Picking up support: Markey blasts FCC proposal that would hurt community TV stations
BOSTON — Community television operators across the state are picking up political support as they await the outcome of a proposed rule change that could put their ability to broadcast local events at risk.
On Monday, two representatives of Berkshire County community television stations joined with their colleagues across the state to hear Sen. Edward Markey blast the proposal as an "existential threat" to community television. After holding a public discussion in his office with about 100 representatives of state cable access channels, Markey urged other states to follow Massachusetts' lead and push back against the Federal Communications Commission's proposal.
"We're the revolutionary state, and this is where the revolution begins against the Federal Communications Commission," Markey said. "This is where the fight begins, and we're going to spread this across the whole country, because at jeopardy is nothing less than democracy, nothing less than the voices of ordinary citizens in every single city and town in Massachusetts and the whole country, and we are in now for the fight."
The proposed rule change asks the FCC to allow cable operators to deduct "in-kind" services — which are separate expenses that they pay for — from franchise fees. Under the Communications Act of 1984, cable companies are required to annually return up to 5 percent of their gross revenues to the municipalities for whom they provide service. These "franchise fees" are what local television stations use to pay for community and education programming. The proposal would allow cable operators to decided what to deduct and how to value those services.
The proposal has already passed the public comment phase. In December, the operators of Berkshire community television stations said they expected the FCC to make a decision by early this year.
There hasn't any movement on the proposal this year yet, said Shawn Serre, the executive director of Pittsfield Community Television, who attended Monday;s gathering in Markey''s office. While waiting for a decision, community television operators across the state have been busy picking up political support for their cause. Congressman Richard E. Neal, D-Springfield, came out in support of the state's community television operators last month, Serre said.
"State and local representatives are making the case to the FCC that this is a bad idea," Serre said Tuesday. "They should not do this. We're hoping it makes a difference. We're kind of waiting for the next step."
Deb Dane, the executive director of WilliNet, which provides community television programming in Williamstown, also attended Monday's meeting in Markey's office, Serre said. Because the meeting at Markey's office was recently scheduled, the representatives of other Berkshire community television stations had conflicts and were unable to attend, he said.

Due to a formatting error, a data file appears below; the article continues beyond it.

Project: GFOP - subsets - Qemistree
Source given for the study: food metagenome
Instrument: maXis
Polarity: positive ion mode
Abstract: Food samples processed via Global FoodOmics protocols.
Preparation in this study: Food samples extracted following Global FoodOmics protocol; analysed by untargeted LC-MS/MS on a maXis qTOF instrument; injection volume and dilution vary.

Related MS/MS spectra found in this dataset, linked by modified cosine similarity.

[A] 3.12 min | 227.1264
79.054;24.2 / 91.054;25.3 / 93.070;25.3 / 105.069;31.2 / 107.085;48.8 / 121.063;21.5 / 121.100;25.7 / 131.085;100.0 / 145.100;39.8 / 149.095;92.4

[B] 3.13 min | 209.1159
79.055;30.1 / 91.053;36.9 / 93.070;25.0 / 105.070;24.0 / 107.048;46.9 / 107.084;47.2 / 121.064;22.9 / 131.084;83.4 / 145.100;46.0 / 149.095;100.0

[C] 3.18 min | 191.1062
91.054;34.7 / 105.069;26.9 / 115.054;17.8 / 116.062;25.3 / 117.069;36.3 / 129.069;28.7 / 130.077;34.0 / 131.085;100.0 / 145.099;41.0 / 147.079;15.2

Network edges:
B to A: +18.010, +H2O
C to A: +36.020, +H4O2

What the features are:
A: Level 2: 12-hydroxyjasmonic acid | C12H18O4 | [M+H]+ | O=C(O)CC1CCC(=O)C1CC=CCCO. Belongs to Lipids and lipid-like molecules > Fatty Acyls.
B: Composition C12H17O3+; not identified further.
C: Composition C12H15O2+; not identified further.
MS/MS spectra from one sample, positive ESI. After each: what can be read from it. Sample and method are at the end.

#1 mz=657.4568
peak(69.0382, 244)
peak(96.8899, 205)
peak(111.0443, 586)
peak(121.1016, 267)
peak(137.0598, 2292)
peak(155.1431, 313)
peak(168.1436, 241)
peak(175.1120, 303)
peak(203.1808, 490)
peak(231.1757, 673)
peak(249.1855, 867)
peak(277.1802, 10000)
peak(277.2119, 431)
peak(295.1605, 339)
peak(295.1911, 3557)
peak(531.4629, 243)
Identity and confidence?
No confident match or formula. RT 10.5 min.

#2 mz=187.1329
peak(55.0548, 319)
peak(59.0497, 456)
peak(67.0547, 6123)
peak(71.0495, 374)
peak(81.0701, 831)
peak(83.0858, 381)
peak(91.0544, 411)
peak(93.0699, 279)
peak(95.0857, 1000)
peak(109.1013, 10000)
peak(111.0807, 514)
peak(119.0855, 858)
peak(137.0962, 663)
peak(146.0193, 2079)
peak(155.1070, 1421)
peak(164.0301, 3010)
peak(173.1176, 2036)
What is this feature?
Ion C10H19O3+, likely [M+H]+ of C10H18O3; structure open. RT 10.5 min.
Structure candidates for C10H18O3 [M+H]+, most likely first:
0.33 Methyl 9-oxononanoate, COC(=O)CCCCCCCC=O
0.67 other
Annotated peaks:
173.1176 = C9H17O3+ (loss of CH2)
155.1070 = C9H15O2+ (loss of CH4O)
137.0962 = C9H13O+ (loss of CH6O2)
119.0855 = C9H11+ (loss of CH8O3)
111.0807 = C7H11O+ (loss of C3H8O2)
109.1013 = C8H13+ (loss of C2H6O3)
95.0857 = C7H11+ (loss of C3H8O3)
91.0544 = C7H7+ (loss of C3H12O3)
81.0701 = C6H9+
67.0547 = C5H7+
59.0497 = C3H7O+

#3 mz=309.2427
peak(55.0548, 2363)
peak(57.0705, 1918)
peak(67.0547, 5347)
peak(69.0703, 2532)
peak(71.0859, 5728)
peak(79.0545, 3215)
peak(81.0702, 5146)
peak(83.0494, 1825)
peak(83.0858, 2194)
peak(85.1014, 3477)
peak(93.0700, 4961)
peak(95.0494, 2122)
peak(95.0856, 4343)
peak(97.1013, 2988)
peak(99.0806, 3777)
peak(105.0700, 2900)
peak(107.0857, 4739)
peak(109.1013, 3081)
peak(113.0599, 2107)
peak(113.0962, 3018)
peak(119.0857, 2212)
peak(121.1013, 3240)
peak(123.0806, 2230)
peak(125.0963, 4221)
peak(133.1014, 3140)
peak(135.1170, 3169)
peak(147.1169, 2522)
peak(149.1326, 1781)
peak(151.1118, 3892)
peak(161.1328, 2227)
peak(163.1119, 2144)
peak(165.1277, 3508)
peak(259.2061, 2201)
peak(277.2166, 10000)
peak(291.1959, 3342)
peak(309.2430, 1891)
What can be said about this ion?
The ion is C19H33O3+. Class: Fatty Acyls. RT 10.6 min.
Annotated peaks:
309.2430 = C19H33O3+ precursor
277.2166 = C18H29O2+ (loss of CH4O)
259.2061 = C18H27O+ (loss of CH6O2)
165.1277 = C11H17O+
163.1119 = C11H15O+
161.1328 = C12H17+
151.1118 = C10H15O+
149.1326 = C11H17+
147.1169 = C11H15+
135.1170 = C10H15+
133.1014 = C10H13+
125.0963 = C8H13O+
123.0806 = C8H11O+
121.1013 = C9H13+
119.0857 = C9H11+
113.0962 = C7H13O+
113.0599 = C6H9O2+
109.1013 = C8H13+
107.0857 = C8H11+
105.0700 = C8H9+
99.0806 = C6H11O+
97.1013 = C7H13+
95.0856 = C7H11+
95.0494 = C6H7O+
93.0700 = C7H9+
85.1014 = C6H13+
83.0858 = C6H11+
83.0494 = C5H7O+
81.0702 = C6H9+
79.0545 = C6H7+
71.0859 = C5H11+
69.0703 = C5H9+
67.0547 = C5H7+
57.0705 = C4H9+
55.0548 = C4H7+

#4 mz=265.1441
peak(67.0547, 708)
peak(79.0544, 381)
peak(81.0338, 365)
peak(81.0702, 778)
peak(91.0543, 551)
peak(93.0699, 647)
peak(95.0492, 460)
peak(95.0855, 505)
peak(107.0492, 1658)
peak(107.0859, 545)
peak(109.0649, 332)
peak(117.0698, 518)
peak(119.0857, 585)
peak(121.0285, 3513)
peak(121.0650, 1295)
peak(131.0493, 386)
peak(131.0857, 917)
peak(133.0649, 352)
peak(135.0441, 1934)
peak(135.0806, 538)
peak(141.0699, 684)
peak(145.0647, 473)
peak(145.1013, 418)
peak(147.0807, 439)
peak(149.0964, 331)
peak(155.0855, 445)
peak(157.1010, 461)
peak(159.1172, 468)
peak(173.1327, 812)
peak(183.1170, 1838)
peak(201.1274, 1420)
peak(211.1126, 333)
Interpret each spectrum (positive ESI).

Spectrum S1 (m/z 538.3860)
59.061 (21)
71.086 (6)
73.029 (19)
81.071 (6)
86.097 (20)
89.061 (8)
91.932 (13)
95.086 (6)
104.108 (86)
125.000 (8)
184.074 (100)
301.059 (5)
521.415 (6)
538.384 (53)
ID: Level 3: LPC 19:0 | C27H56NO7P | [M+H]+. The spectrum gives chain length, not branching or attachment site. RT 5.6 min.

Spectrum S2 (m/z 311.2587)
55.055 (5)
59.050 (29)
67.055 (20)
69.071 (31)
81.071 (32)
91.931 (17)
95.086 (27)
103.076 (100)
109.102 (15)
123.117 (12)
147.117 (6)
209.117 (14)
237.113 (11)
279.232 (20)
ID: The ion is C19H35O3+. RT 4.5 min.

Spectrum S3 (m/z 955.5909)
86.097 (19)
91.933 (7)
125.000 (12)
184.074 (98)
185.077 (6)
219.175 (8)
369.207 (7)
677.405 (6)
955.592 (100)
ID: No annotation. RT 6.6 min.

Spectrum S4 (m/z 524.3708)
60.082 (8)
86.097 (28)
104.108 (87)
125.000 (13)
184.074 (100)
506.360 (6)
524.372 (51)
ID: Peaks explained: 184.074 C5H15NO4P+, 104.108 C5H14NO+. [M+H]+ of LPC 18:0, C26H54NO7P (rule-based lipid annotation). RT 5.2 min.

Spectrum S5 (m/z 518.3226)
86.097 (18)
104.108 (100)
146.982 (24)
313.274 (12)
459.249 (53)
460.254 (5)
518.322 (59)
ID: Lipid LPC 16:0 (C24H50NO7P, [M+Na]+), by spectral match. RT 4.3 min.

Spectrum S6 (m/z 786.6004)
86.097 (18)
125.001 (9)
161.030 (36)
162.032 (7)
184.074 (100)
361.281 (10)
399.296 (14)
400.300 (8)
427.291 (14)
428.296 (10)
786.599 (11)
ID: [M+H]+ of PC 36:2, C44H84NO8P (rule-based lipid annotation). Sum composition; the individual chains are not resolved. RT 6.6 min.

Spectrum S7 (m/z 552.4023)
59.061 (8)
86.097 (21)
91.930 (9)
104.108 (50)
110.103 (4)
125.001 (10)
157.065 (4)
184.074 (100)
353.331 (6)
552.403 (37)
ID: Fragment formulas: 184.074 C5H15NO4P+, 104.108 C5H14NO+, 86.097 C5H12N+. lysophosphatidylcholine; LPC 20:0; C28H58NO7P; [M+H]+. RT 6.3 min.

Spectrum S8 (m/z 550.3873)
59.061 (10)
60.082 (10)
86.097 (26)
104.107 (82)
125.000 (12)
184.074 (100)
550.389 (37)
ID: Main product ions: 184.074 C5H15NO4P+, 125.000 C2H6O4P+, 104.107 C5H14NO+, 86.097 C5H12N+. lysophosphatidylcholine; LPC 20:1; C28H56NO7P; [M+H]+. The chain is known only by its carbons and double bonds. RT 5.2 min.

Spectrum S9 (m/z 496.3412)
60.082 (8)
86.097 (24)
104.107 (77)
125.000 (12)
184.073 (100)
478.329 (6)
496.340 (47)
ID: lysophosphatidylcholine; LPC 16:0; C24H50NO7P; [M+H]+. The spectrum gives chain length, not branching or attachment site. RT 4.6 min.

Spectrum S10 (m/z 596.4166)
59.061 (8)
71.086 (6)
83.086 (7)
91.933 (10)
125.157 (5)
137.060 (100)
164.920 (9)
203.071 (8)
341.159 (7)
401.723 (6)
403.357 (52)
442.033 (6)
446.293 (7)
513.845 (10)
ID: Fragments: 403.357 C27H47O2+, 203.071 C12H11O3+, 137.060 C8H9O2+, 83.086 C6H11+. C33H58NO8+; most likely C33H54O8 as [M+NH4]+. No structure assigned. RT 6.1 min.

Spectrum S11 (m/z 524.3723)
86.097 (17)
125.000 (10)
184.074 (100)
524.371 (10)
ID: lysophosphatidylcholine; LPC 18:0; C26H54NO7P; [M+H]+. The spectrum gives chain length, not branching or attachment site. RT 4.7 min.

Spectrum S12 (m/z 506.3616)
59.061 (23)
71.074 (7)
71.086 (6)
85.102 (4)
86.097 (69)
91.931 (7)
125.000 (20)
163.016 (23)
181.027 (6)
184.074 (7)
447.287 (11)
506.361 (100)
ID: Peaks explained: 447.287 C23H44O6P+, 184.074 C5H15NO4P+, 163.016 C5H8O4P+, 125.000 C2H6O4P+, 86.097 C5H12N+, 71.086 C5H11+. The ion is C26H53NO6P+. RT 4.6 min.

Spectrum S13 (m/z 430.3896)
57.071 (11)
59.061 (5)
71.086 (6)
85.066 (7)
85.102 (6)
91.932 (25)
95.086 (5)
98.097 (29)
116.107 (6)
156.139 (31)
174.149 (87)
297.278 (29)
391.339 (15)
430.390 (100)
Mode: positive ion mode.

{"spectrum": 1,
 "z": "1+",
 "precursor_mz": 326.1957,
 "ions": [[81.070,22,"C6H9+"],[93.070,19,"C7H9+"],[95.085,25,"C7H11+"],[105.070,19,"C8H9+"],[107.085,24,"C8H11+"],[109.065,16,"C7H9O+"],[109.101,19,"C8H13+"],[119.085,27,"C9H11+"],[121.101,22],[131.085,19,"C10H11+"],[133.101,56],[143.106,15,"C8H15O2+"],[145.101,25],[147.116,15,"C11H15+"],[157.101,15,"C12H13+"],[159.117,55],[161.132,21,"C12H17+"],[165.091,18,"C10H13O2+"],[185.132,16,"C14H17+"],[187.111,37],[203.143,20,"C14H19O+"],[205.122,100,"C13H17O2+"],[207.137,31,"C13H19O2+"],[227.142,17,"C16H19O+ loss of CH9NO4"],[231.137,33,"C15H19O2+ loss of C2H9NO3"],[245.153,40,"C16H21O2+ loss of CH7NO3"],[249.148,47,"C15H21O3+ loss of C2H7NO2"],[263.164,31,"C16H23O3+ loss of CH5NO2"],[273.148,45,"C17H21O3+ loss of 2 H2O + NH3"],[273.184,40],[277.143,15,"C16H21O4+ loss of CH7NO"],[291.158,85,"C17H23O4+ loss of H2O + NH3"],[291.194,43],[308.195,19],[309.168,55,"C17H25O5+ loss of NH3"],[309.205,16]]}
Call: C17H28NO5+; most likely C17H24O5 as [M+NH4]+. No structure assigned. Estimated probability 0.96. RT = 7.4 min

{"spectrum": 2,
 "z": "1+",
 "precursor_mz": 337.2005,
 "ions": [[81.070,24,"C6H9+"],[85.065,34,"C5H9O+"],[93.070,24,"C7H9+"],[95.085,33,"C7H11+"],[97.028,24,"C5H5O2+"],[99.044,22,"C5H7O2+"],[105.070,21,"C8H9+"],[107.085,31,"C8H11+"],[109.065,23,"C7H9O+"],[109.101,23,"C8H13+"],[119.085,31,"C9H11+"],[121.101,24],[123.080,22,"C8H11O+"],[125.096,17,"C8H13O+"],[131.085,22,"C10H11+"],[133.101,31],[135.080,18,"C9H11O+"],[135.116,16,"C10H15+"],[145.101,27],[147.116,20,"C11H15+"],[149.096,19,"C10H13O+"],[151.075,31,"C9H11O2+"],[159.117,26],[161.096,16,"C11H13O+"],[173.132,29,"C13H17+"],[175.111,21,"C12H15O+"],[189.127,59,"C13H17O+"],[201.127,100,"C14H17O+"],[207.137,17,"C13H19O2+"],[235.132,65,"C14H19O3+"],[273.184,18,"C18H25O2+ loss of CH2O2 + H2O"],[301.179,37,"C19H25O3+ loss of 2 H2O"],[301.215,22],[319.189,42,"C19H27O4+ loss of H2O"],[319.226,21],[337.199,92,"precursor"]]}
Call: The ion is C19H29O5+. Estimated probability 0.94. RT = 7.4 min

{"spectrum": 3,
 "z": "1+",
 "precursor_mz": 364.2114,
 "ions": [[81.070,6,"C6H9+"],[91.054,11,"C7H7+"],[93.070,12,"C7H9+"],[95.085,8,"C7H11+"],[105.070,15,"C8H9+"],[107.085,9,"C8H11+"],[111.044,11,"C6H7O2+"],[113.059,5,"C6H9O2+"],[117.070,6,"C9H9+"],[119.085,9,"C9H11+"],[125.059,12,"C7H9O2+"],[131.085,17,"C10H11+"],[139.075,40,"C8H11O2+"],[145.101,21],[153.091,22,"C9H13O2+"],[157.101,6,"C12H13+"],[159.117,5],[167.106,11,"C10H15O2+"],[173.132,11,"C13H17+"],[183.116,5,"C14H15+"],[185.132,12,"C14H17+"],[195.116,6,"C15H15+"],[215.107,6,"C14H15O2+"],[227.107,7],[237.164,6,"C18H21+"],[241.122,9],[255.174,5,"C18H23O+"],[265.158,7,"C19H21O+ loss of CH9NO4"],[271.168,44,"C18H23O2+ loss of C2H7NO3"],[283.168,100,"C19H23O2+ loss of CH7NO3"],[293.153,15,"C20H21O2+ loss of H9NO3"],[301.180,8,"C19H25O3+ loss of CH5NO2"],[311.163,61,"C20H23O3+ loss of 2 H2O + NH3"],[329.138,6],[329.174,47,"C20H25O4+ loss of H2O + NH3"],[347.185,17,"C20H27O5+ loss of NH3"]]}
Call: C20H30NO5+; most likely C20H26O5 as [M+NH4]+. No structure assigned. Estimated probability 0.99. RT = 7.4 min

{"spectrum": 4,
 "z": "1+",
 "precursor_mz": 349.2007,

"Generally speaking, all of the access groups in the Berkshires have been banding together on strategies to help each other," Serre said.
IN FROM THE START
Of Markey's support, Serre said: "he's been our champion from the very beginning. :He was one of the first senators or congress members to notices that this was a problem and he came out against it...He hasn't forgotten the importance of this issue public access television in Massachusetts."
On Monday, Markey said if the franchise fees were eliminated "local governments in Massachusetts and across the country would be forced to decide between supporting local [these] channels and supporting other critical institutions serving the public good, like schools and public safety buildings." He said, "That's a Sophie's choice, and it's just not right."
Melinda Garfield, president of the community access TV organization MassAccess, said the proposed rule change would have "devastating effects" in Massachusetts, which she said has the highest concentration of community media centers in the country.
"If enacted, the residents of the commonwealth face the real possibility of losing access to their local government meetings, local sports, community events, along with the ability to take advantage of what are now considered free video services in their towns and cities," said Garfield, also the executive director of the Westwood Media Center.
Geoff Beckwith, executive director of the Massachusetts Municipal Association, said more than 1,400 individuals and groups from the Bay State have filed oppositional comments with the FCC.
Beckwith said one comment came from a Rotary club that had raised $1 million for local charities and international causes through 20 years of a fundraiser that airs on the local cable station.
"They would not have raised a fraction of that without cable access to essentially involve the entire community," he said.
also assume the costs of cable-related, in-kind contributions," the fact sheet said.
Information from the State House News Service was used in this report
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